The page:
After about a year and a half of working from home in New York, I realized that I wasn't taking full advantage of my location-independent job. I'd also been living in New York for almost 6 years, and I felt like it was time for a change of scenery and pace. The idea that helped me make the decision to join Remote Year was this: New York, your hometown, and all of the other places you hold dear aren't going anywhere, so go out, see the world, and do all the wild things. You can always come back "home", or perhaps you'll find a new home along the way.
On the professional side: I've been working as a hand letterer and illustrator for the past two and a half years remotely from Brooklyn, and I plan on doing the same while I'm on the road. I design typographic illustrations for magazines, paper products, advertising campaigns, and more. You can view all of my work at www.homsweethom.com
On the personal side: I knew this year abroad would be challenging, so I decided to make it even harder with a new personal project called No Photos Please. I've made a commitment to taking zero travel photos this year and instead have chosen to document my journey through drawings and lettering in a visual diary. I draw things for a living, so what better way to capture my travels than by sketching, not snapping, my way around the world? You can follow along at www.nophotosplz.com
It honestly happened pretty organically. Back in 2013, I was starting to feel unhappy at my full-time job right around the same time my freelance lettering career was blossoming. I decided that I'd rather spend the 60+ hours a week I was working at the agency on my own personal work, so I quit my job and focused all my energy on my illustration work. It's been almost three years now, and I haven't looked back.
I think it comes from my curious nature and love of variety. I'm the kind of person who will try all of the foods on the table. I like to wear a different outfit every day. So naturally, I wanted to see the world. Of course I have my habits and comforts, but as I've gotten older, I've started seeing change as a positive thing. I actually seek it now. Change shakes things up and gives you a chance to learn and grow, and I think traveling is the ultimate expression of that: new places, new people, and new culture. It's a surefire way to get out of your comfort zone.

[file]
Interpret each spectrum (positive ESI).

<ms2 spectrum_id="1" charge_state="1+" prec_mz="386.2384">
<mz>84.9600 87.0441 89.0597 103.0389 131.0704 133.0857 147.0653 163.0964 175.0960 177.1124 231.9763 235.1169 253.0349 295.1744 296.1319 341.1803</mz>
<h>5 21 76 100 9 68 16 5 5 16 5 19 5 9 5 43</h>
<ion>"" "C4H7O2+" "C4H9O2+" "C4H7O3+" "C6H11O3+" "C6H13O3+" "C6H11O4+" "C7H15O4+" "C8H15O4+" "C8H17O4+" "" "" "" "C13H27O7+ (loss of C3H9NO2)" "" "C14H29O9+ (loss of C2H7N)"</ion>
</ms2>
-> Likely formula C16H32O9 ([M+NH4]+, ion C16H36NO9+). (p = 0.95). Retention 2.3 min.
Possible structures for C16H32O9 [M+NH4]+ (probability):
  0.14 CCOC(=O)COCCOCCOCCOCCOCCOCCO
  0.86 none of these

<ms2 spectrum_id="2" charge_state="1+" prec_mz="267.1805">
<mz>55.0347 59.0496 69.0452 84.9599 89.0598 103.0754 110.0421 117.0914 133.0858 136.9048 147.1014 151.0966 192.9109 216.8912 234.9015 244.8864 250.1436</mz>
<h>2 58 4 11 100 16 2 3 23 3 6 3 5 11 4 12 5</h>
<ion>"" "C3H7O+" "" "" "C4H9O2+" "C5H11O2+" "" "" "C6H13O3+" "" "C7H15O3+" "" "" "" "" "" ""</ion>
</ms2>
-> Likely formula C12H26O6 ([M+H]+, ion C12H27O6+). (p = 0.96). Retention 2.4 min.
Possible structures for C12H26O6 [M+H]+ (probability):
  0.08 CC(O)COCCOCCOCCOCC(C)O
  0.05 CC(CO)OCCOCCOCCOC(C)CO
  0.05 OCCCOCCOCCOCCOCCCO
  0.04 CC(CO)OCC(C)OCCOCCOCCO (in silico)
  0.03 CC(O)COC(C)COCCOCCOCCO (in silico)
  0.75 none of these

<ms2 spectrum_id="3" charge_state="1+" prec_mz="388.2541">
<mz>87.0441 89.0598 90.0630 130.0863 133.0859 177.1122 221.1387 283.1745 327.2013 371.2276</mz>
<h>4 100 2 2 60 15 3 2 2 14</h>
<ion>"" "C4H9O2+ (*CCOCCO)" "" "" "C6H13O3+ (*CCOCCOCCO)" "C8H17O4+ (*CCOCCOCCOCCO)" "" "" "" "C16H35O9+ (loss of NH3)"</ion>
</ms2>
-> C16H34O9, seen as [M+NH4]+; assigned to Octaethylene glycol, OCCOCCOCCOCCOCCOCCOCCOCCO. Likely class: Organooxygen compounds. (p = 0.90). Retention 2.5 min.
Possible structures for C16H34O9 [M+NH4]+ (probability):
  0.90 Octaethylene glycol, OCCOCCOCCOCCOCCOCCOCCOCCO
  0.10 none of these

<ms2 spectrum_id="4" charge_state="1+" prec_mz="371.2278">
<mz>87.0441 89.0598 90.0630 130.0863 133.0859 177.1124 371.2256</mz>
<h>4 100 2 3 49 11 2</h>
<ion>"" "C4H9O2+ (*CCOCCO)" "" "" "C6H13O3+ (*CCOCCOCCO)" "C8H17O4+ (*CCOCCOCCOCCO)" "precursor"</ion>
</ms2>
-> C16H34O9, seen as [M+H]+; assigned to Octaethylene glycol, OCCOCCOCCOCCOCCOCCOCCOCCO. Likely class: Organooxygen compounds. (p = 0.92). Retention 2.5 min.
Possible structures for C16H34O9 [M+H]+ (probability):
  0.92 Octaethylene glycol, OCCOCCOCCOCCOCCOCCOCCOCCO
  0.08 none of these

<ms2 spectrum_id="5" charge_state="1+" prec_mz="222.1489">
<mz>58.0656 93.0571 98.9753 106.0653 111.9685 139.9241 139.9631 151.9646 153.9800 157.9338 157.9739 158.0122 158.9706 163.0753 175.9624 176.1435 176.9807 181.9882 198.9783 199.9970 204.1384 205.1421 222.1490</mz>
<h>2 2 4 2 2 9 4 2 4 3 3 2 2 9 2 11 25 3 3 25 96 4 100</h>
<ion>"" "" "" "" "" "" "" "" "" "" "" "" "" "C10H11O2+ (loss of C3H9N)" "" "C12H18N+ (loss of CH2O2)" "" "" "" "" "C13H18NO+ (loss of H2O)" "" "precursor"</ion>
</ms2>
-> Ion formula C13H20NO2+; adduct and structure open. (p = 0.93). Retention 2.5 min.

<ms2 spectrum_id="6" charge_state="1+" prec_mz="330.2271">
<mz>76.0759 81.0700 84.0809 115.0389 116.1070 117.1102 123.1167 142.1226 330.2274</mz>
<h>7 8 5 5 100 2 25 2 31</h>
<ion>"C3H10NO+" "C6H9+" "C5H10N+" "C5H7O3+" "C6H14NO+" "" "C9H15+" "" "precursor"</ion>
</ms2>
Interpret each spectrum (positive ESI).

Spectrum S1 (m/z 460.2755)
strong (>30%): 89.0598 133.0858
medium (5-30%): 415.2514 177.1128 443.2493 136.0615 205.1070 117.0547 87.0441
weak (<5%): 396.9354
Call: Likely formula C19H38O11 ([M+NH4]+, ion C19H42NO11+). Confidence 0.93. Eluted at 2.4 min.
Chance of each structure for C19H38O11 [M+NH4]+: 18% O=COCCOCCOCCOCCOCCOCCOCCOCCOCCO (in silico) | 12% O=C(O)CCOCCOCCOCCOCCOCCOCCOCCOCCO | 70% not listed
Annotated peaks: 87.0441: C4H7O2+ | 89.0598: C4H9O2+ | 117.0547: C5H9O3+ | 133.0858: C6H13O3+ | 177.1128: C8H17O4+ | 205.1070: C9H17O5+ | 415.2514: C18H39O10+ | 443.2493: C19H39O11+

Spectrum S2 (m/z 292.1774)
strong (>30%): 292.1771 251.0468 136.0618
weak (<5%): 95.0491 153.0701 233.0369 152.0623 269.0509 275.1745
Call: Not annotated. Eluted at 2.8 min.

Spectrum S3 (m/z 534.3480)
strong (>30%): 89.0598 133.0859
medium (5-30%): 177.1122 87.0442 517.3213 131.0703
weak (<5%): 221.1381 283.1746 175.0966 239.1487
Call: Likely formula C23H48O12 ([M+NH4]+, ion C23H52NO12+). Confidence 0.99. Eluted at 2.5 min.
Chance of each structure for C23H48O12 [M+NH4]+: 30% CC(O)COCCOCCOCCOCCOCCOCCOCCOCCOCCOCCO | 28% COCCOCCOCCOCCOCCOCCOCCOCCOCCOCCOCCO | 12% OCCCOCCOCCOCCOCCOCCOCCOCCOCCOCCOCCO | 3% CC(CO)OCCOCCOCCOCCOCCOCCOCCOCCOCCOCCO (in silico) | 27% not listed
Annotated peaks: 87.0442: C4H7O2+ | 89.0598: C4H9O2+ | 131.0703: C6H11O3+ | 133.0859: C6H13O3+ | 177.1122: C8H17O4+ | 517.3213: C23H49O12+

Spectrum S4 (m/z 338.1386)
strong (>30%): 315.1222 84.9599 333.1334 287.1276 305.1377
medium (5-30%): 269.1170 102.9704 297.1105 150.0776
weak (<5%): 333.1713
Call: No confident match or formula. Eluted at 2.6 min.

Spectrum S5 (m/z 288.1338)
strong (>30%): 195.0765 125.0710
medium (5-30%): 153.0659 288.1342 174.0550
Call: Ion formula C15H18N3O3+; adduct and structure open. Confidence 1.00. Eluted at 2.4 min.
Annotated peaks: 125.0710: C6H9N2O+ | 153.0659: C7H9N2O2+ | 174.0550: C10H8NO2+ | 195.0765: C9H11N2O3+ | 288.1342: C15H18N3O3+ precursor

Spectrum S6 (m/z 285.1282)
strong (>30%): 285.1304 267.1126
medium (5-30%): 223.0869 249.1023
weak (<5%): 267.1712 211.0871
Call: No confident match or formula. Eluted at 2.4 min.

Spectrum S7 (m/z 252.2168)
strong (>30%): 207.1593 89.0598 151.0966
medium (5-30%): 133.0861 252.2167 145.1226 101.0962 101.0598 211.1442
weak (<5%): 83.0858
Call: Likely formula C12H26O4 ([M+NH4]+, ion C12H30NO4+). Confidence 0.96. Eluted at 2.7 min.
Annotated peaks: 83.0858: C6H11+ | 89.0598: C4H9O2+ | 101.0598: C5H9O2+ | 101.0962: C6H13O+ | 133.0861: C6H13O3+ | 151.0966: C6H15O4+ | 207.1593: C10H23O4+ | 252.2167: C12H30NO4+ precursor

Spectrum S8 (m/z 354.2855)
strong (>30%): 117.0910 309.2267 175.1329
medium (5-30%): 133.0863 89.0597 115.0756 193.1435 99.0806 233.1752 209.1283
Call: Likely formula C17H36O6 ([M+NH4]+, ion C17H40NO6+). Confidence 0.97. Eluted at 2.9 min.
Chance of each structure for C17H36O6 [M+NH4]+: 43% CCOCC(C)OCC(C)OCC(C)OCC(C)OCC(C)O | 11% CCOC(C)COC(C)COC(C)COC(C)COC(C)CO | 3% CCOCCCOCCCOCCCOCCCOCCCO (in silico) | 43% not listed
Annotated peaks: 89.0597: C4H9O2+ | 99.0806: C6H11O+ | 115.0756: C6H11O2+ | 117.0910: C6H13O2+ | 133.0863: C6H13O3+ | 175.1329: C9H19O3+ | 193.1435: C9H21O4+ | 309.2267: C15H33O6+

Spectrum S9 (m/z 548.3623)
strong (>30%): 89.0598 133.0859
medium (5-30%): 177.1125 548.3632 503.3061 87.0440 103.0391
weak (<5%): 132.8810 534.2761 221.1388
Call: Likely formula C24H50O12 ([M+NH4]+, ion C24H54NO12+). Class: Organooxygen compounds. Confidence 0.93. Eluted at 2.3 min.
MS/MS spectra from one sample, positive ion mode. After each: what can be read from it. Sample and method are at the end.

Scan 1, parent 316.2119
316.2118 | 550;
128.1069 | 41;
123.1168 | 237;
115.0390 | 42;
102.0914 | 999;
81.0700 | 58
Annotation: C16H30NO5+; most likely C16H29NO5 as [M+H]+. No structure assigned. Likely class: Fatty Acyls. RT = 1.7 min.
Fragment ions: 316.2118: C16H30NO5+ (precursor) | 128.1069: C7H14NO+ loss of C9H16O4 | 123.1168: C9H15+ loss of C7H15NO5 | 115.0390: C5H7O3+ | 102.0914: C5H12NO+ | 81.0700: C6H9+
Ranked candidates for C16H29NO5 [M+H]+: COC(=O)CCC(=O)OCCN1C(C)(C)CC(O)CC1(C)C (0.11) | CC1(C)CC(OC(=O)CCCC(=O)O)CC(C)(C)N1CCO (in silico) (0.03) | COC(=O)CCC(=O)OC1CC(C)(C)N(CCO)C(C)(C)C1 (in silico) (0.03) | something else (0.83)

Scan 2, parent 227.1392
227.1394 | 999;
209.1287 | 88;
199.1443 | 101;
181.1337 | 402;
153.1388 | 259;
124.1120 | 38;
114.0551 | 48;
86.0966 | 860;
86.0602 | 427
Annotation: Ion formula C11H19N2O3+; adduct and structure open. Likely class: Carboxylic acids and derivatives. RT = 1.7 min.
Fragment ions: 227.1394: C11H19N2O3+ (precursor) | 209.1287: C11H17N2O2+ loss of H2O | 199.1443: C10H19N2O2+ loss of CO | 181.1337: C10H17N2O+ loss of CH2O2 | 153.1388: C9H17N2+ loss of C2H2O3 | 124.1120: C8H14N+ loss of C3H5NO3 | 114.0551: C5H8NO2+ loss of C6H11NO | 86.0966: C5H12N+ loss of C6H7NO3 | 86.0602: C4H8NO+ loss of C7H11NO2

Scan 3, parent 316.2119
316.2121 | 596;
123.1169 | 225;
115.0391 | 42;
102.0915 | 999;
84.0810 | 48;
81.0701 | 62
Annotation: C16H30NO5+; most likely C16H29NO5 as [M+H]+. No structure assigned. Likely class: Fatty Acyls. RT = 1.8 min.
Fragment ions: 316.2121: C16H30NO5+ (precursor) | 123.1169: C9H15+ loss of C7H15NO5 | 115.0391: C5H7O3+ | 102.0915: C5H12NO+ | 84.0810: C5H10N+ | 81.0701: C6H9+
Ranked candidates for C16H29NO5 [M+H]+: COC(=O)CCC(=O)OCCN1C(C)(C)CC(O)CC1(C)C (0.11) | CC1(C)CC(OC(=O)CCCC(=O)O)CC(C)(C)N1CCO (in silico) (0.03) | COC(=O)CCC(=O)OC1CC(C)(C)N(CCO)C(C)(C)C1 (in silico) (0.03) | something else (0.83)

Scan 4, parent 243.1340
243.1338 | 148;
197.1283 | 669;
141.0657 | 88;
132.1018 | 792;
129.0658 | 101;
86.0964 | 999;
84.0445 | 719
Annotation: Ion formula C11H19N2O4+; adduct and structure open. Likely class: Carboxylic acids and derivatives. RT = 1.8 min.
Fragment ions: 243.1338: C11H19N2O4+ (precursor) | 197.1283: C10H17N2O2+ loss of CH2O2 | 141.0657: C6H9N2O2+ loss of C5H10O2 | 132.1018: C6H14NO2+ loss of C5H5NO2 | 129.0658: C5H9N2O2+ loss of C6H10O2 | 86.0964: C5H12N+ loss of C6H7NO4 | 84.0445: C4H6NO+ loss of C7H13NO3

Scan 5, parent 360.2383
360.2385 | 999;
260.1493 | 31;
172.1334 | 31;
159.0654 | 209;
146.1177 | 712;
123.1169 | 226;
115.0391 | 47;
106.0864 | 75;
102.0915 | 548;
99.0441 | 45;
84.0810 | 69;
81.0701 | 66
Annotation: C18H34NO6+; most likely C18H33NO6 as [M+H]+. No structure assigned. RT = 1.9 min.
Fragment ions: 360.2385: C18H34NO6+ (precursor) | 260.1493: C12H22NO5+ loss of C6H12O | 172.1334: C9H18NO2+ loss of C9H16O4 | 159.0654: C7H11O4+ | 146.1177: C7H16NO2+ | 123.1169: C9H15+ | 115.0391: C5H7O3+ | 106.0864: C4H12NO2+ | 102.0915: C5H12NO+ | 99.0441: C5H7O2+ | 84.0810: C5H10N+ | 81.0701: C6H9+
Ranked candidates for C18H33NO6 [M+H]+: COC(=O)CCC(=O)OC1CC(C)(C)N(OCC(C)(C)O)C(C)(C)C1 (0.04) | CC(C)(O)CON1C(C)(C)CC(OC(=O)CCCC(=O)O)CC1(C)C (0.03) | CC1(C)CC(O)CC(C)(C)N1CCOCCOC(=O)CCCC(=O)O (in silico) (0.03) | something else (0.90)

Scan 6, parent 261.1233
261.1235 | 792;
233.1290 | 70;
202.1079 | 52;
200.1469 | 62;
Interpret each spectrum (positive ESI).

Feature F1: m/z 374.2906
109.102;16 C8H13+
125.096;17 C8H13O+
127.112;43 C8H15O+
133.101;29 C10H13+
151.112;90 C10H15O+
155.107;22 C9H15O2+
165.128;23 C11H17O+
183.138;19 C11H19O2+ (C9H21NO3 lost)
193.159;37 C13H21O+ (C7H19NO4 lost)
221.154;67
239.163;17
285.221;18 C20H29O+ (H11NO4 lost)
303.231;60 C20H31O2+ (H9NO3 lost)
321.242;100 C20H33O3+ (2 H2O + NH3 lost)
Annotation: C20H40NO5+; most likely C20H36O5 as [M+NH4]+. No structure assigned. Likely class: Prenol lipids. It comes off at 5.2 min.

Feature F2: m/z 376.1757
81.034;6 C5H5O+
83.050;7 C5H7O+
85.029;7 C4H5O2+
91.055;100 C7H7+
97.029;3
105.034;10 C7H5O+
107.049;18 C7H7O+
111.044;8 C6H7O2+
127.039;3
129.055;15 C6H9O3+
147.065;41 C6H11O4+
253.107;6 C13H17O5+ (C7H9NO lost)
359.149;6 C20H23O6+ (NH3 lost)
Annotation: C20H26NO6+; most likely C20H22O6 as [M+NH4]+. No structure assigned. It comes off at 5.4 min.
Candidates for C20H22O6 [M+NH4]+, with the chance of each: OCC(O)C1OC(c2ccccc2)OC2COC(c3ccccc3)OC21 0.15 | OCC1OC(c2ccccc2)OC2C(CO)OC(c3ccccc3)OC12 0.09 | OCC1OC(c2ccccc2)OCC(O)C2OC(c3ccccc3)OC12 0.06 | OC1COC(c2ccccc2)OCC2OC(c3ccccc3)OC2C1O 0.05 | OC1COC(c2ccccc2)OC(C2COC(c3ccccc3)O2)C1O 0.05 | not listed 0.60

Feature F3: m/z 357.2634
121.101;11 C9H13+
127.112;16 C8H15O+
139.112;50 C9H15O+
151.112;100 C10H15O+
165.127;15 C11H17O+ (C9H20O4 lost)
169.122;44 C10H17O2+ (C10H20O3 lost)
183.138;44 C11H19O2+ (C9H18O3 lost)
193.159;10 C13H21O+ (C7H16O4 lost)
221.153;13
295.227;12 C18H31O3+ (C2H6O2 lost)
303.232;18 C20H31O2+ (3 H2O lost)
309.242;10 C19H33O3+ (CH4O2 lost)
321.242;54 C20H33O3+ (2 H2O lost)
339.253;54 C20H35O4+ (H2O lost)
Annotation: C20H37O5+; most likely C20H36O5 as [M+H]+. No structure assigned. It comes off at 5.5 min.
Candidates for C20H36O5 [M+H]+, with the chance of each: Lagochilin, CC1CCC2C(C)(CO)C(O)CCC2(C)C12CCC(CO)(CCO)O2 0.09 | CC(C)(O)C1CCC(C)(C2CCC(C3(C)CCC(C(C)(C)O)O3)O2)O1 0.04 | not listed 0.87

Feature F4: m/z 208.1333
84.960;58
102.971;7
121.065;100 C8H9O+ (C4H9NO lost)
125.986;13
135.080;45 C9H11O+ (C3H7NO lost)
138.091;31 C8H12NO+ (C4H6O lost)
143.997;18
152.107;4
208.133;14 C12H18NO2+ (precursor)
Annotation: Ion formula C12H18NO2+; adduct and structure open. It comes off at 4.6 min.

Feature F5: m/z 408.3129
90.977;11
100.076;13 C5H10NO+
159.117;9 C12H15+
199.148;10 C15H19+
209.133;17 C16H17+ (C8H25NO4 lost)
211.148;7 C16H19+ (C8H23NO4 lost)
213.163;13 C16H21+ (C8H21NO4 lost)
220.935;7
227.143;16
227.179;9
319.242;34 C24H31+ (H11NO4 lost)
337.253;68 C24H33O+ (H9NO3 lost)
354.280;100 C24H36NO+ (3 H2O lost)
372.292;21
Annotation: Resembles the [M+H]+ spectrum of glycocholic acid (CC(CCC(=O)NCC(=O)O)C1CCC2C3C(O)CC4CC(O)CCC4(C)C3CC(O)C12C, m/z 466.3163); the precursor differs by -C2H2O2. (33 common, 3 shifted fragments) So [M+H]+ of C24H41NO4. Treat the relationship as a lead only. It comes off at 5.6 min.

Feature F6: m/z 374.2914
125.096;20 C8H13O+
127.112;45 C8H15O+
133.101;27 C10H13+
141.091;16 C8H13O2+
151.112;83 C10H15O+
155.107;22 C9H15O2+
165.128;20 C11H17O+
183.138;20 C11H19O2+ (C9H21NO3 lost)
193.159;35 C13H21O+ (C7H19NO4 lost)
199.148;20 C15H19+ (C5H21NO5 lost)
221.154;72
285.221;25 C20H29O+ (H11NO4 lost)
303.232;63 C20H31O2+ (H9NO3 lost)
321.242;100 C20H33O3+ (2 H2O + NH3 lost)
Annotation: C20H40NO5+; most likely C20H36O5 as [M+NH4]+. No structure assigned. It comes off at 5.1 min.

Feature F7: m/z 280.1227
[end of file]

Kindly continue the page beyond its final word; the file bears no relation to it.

Since I've been working remotely for the past couple of years, I don't think it'll affect my workflow much. If anything, I think being on the road will inspire me to create even better artwork, which would ideally result in more client work!
I hope to be a kinder, smarter, crazier, and even more open minded person than I was before I began this trip. I want to be more fearless and spontaneous and full of love. I want to be the kind of person who says yes to every new adventure.
I can make food disappear with my mouth.
I grew up in Los Angeles, California and moved to New York City when I was eighteen. I've been there ever since, with the exception of a brief 4-month stint in Madrid, Spain for a summer internship in college. I've traveled all over western Europe, and most recently I've had the pleasure of exploring Lisbon, Valparaiso, and Seoul.
A breezy sundress, my sketchbook, and sunscreen.
Overwhelming. Inspiring. Wine.
"So you plant your garden and decorate your own soul, instead of waiting for someone to bring you flowers." - Jorge Luis Borges
Sunshine, sketching, swimming, smoothies, sex, snacks, sleep.
In 30 years, I hope I'm still drawing or creating something new every day. I hope I'm living a life full of love, compassion, and constant growth. I could see myself living in a small seaside house with my family, growing our own vegetables in the backyard. I could see myself never settling down and traveling around the world forever. I have no idea what's in store for me or what my ideal life in 30 years would look like...and I like not knowing. All I know is that as long as I have creativity and love in my life, I'll be happy.
Do it! Whether you want to take little vacations or make travel a part of your daily life, you can make it happen. I think we should be building our work around our lives not our lives around our work, and it took me a few years to realize that. If travel is something you know you want to do, try to build a career that sustains that by finding remote work or working for yourself.